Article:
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March 2016

Volume 15Issue 3p753-1175
Open Access
On the Cover: “An Epigenetic Map”, commissioned by MCP, is a 20” x 20” oil painting by artist Julie Newdoll, 2015. This painting is part of a series in which the artist explores proteomics, and stems from a collaboration with MCP-editor-in-chief Al Burlingame and associate editor Ralph Bradshaw, with input from Benjamin A. Garcia, Ph.D., Presidential Associate Professor and Simone Sidoli, postdoctoral scholar of the University of Pennsylvania; and Michael Washburn, Director of Proteomics, of the Stowers Institute for Medical Research. Description: In this Epigenetic Map, a phrase derived from CH Waddington's concept of the Epigenetic Landscape, a chromosome-shaped island in the center has both inaccessible mountainous terrain and flat open areas. Running over the landscape is a red ribbon of DNA, wrapped around clusters of grapes that represent histones incorporated into nucleosomes, and decorated with leaves of various colors representing epigenetic markers. Around the outside of the island, the accessible DNA of the flat, open area of the map has been magnified, so we can see epigenetic modifications to proteins and DNA being performed by mythological characters representing the enzymes that carry out this process. Starting in the lower left, the red DNA strand emerges from a tight clump of inaccessible chromatin, buried in red and orange leaves which represent repressive and transient histone markers. Hermes, the Greek winged messenger god, is decorating the histones with green, activating marker leaves. In his hand, he holds a message to activate MLL, an example gene product and epigenetic modifier. The shields represent proteins, and are labelled with the gene product they represent. You can see the Set/MLL label on the blue shield next to Hermes. Above him, a centaur is painting the grapes purple, indicating fully active histones. The centaur represents the unknown control mechanism of the epigenetic process. Across the top, two DNA modification enzymes are represented by the winged female figures above the unfurled and enlarged portion of the red DNA strand, where DNA bases A, G, T, and C can be read. The more sinister, bird-bodied figure on the left is oxidizing methyl groups, which modifies expression of the gene, while the more pleasant character on the right is adding methyl groups to the cytosines on the DNA. Continuing clockwise, Aglaia, goddess of beauty standing on the compass, applies enzyme modifications to the various protein shields in the form of brightly colored jewels. Below her, the satyr applies transient histone markers represented by orange leaves, while his female muse applies repressive histone markers in the form of red leaves. At the bottom right, the DNA again dives into a tight clump of red and orange leaves, where it is no longer accessible, like the DNA in the mountains on the chromosome island in the center. Julie Newdoll's fine art, journal covers, music and chemistry games can be found on www.brushwithscience.com...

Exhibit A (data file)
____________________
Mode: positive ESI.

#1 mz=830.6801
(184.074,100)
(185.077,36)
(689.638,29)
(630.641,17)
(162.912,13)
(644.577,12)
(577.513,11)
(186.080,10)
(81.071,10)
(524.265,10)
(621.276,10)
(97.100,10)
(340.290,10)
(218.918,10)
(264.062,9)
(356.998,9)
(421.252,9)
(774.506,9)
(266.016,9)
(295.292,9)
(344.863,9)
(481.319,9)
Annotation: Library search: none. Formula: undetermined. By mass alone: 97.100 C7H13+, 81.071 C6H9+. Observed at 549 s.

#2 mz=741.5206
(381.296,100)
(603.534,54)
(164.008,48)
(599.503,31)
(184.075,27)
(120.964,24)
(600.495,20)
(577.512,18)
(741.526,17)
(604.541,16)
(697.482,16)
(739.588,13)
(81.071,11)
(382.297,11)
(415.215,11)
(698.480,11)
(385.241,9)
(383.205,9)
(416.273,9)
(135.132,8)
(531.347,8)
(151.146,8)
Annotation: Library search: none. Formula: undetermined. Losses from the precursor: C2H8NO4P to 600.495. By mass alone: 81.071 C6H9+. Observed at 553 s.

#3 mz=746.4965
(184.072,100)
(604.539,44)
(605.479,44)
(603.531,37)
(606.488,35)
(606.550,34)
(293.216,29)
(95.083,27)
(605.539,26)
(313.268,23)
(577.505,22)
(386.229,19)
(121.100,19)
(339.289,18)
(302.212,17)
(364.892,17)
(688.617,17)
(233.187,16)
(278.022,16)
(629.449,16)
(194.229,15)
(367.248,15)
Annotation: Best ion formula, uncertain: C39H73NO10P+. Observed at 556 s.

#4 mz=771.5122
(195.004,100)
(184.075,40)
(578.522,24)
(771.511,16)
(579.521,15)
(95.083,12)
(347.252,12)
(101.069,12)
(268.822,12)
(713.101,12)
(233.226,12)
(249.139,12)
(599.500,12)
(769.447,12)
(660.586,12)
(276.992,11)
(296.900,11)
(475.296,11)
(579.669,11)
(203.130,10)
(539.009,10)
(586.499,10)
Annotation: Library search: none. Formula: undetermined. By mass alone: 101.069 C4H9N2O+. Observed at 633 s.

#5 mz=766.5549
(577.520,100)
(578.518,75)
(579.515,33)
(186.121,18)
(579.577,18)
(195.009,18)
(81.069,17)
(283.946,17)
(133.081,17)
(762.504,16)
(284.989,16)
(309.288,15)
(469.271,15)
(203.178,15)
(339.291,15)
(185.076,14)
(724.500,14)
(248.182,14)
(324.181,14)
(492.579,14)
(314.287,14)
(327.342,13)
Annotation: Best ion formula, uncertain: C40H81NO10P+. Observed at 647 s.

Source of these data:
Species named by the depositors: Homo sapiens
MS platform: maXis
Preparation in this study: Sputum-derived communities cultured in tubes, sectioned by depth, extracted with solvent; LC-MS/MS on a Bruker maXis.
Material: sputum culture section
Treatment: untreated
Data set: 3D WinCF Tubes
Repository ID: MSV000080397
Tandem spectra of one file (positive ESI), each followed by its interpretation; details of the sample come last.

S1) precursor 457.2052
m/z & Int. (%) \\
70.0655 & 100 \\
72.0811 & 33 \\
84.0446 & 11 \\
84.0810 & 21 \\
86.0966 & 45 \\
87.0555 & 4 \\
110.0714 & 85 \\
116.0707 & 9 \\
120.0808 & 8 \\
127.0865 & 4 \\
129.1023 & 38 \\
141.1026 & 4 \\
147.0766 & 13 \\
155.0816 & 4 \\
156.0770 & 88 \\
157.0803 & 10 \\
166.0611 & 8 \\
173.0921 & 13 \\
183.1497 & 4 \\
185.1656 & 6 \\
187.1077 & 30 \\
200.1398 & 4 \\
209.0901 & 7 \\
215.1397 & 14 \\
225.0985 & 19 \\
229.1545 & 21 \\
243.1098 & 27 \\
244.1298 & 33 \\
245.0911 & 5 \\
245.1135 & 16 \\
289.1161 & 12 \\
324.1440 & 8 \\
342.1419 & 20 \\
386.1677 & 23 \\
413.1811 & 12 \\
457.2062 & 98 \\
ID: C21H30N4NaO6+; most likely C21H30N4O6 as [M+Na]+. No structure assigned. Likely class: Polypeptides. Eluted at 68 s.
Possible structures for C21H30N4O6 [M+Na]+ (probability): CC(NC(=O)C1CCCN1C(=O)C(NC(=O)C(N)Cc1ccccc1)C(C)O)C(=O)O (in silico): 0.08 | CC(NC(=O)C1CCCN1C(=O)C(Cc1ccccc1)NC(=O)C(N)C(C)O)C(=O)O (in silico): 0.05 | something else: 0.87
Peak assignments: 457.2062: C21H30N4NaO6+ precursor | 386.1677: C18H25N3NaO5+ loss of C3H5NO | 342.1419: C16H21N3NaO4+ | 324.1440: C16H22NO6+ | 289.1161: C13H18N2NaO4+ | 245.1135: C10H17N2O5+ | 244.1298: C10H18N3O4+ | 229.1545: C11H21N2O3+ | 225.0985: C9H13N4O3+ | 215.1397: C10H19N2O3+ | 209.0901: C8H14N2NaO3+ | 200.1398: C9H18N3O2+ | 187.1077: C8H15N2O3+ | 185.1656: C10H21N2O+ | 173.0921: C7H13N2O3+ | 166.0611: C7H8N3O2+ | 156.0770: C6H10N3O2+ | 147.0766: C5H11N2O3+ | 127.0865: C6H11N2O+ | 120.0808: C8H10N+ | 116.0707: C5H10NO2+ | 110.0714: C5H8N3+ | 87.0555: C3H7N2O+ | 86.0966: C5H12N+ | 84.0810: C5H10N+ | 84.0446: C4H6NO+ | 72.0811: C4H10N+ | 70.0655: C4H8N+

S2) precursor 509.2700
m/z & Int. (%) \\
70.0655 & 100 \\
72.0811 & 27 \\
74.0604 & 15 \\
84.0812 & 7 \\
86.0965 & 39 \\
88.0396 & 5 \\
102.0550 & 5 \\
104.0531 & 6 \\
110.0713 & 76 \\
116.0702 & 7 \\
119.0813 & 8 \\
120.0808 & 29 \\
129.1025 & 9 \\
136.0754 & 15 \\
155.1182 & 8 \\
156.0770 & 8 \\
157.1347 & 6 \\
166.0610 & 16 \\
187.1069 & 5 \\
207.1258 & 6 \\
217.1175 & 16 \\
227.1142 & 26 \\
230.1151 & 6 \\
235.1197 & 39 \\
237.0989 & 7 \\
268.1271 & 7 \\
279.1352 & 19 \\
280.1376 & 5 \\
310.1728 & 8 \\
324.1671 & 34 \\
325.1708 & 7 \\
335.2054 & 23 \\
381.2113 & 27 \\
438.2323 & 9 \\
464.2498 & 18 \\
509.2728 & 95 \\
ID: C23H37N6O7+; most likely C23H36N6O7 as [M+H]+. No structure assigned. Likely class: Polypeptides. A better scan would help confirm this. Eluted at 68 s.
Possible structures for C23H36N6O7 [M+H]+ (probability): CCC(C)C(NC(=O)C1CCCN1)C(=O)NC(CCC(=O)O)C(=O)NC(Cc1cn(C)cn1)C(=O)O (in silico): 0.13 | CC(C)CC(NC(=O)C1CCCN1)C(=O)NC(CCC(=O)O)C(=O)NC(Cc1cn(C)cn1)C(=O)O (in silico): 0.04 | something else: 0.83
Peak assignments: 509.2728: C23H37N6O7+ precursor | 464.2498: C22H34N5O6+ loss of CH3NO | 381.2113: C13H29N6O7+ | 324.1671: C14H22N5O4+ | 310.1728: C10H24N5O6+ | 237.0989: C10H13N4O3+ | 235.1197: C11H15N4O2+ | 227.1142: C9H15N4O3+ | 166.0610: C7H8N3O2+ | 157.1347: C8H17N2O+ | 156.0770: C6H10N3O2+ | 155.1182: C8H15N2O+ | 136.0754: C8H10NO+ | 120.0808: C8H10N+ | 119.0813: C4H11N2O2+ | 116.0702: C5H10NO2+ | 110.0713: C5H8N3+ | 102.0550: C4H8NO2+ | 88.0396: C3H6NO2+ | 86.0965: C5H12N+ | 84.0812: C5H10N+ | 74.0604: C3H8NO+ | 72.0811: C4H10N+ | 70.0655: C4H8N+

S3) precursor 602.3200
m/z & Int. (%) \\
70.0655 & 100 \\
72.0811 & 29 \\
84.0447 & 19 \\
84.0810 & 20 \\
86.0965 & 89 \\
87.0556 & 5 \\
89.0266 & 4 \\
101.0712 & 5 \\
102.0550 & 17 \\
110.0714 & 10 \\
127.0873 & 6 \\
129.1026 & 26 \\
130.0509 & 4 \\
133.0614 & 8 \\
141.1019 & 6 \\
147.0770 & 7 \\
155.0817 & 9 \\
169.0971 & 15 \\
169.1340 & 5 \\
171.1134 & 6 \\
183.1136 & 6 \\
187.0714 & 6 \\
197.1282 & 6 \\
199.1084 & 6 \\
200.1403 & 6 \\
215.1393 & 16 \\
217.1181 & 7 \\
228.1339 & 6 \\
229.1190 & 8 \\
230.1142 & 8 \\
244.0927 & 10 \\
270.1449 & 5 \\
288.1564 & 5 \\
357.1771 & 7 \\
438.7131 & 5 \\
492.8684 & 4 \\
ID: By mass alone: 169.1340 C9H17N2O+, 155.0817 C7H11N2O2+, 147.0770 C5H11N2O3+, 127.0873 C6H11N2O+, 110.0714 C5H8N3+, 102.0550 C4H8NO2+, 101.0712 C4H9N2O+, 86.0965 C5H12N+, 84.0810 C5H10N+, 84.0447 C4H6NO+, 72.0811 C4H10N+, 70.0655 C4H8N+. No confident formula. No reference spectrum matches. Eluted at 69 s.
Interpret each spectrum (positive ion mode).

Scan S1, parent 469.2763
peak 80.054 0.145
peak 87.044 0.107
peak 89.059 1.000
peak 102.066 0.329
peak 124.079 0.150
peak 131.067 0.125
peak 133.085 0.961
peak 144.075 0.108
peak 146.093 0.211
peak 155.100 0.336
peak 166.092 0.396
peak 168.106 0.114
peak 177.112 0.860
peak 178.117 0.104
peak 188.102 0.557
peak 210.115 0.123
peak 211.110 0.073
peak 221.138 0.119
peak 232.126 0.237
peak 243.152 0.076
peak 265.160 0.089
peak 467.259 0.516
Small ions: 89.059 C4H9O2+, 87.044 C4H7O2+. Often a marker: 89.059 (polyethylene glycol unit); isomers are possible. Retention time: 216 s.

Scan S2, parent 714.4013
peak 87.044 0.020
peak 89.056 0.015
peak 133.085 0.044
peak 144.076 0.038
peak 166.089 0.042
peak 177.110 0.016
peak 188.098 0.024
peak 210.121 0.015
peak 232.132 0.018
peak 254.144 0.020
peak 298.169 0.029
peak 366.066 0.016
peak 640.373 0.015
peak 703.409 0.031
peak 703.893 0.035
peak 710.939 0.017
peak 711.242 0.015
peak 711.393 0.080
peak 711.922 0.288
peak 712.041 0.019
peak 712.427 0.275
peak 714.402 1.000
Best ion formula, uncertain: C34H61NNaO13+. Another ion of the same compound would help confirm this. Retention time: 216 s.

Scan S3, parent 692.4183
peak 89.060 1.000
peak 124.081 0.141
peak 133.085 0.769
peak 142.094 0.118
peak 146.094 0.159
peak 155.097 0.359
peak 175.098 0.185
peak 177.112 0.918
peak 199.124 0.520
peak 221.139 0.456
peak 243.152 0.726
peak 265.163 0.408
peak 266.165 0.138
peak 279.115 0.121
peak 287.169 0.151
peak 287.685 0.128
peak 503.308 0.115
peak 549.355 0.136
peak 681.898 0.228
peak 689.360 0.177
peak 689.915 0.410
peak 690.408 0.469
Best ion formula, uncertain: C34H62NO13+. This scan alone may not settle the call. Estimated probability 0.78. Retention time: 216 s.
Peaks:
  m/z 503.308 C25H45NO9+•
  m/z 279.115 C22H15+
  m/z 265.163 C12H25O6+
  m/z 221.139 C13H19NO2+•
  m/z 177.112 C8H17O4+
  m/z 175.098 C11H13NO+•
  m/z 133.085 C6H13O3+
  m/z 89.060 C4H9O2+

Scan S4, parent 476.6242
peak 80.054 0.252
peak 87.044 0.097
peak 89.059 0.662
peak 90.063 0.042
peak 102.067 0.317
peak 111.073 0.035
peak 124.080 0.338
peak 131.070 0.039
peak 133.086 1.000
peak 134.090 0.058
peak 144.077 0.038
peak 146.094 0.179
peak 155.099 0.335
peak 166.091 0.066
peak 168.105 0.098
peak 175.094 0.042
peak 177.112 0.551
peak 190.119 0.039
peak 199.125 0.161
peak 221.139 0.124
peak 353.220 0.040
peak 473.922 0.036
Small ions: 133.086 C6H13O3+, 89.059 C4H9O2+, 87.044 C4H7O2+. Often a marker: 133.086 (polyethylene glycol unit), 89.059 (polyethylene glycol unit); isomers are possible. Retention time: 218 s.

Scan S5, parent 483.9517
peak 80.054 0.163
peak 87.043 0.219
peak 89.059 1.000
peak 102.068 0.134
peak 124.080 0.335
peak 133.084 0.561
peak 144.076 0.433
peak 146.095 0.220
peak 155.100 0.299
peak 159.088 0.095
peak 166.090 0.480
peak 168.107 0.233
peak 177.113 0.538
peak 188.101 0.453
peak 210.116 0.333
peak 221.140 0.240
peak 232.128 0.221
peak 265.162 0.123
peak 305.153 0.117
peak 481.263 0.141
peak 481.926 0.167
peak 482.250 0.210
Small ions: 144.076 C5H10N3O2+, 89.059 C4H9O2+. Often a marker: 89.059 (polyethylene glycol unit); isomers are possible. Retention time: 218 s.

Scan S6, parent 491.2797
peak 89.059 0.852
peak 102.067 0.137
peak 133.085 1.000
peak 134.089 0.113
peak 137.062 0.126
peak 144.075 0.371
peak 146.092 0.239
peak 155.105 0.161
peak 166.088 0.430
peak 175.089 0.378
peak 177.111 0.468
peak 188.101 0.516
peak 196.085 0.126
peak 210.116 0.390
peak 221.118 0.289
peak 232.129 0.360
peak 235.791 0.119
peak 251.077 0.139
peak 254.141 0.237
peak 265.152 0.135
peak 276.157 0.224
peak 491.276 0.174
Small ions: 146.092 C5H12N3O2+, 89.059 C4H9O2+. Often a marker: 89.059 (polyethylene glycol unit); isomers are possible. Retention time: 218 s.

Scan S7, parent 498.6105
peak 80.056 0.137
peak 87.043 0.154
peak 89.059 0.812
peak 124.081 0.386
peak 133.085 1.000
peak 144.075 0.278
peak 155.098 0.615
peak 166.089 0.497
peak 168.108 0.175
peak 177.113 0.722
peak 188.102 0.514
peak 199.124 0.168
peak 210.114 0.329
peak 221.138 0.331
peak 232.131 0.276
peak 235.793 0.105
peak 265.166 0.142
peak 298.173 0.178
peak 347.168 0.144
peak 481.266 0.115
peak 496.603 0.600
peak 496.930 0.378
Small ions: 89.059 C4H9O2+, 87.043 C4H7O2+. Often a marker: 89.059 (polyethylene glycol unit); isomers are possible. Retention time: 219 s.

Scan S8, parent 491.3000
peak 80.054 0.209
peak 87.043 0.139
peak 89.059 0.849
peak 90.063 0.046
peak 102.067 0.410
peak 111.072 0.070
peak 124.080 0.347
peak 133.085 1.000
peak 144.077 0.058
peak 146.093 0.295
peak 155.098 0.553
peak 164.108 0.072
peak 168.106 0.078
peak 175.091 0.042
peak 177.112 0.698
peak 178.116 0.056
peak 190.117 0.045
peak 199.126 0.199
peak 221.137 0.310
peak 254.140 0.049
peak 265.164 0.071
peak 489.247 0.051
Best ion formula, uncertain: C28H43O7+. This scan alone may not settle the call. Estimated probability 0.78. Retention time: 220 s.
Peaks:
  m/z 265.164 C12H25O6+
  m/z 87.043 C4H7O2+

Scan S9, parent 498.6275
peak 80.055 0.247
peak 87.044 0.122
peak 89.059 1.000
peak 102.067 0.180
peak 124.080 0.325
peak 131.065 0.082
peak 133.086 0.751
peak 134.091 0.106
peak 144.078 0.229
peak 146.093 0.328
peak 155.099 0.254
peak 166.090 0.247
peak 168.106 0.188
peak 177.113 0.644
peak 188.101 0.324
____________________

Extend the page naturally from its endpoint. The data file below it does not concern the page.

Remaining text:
On the Cover: “An Epigenetic Map”, commissioned by MCP, is a 20” x 20” oil painting by artist Julie Newdoll, 2015. This painting is part of a series in which the artist explores proteomics, and stems from a collaboration with MCP-editor-in-chief Al Burlingame and associate editor Ralph Bradshaw, with input from Benjamin A. Garcia, Ph.D., Presidential Associate Professor and Simone Sidoli, postdoctoral scholar of the University of Pennsylvania; and Michael Washburn, Director of Proteomics, of the Stowers Institute for Medical Research. Description: In this Epigenetic Map, a phrase derived from CH Waddington's concept of the Epigenetic Landscape, a chromosome-shaped island in the center has both inaccessible mountainous terrain and flat open areas. Running over the landscape is a red ribbon of DNA, wrapped around clusters of grapes that represent histones incorporated into nucleosomes, and decorated with leaves of various colors representing epigenetic markers. Around the outside of the island, the accessible DNA of the flat, open area of the map has been magnified, so we can see epigenetic modifications to proteins and DNA being performed by mythological characters representing the enzymes that carry out this process. Starting in the lower left, the red DNA strand emerges from a tight clump of inaccessible chromatin, buried in red and orange leaves which represent repressive and transient histone markers. Hermes, the Greek winged messenger god, is decorating the histones with green, activating marker leaves. In his hand, he holds a message to activate MLL, an example gene product and epigenetic modifier. The shields represent proteins, and are labelled with the gene product they represent. You can see the Set/MLL label on the blue shield next to Hermes. Above him, a centaur is painting the grapes purple, indicating fully active histones. The centaur represents the unknown control mechanism of the epigenetic process. Across the top, two DNA modification enzymes are represented by the winged female figures above the unfurled and enlarged portion of the red DNA strand, where DNA bases A, G, T, and C can be read. The more sinister, bird-bodied figure on the left is oxidizing methyl groups, which modifies expression of the gene, while the more pleasant character on the right is adding methyl groups to the cytosines on the DNA. Continuing clockwise, Aglaia, goddess of beauty standing on the compass, applies enzyme modifications to the various protein shields in the form of brightly colored jewels. Below her, the satyr applies transient histone markers represented by orange leaves, while his female muse applies repressive histone markers in the form of red leaves. At the bottom right, the DNA again dives into a tight clump of red and orange leaves, where it is no longer accessible, like the DNA in the mountains on the chromosome island in the center. Julie Newdoll's fine art, journal covers, music and chemistry games can be found on www.brushwithscience.com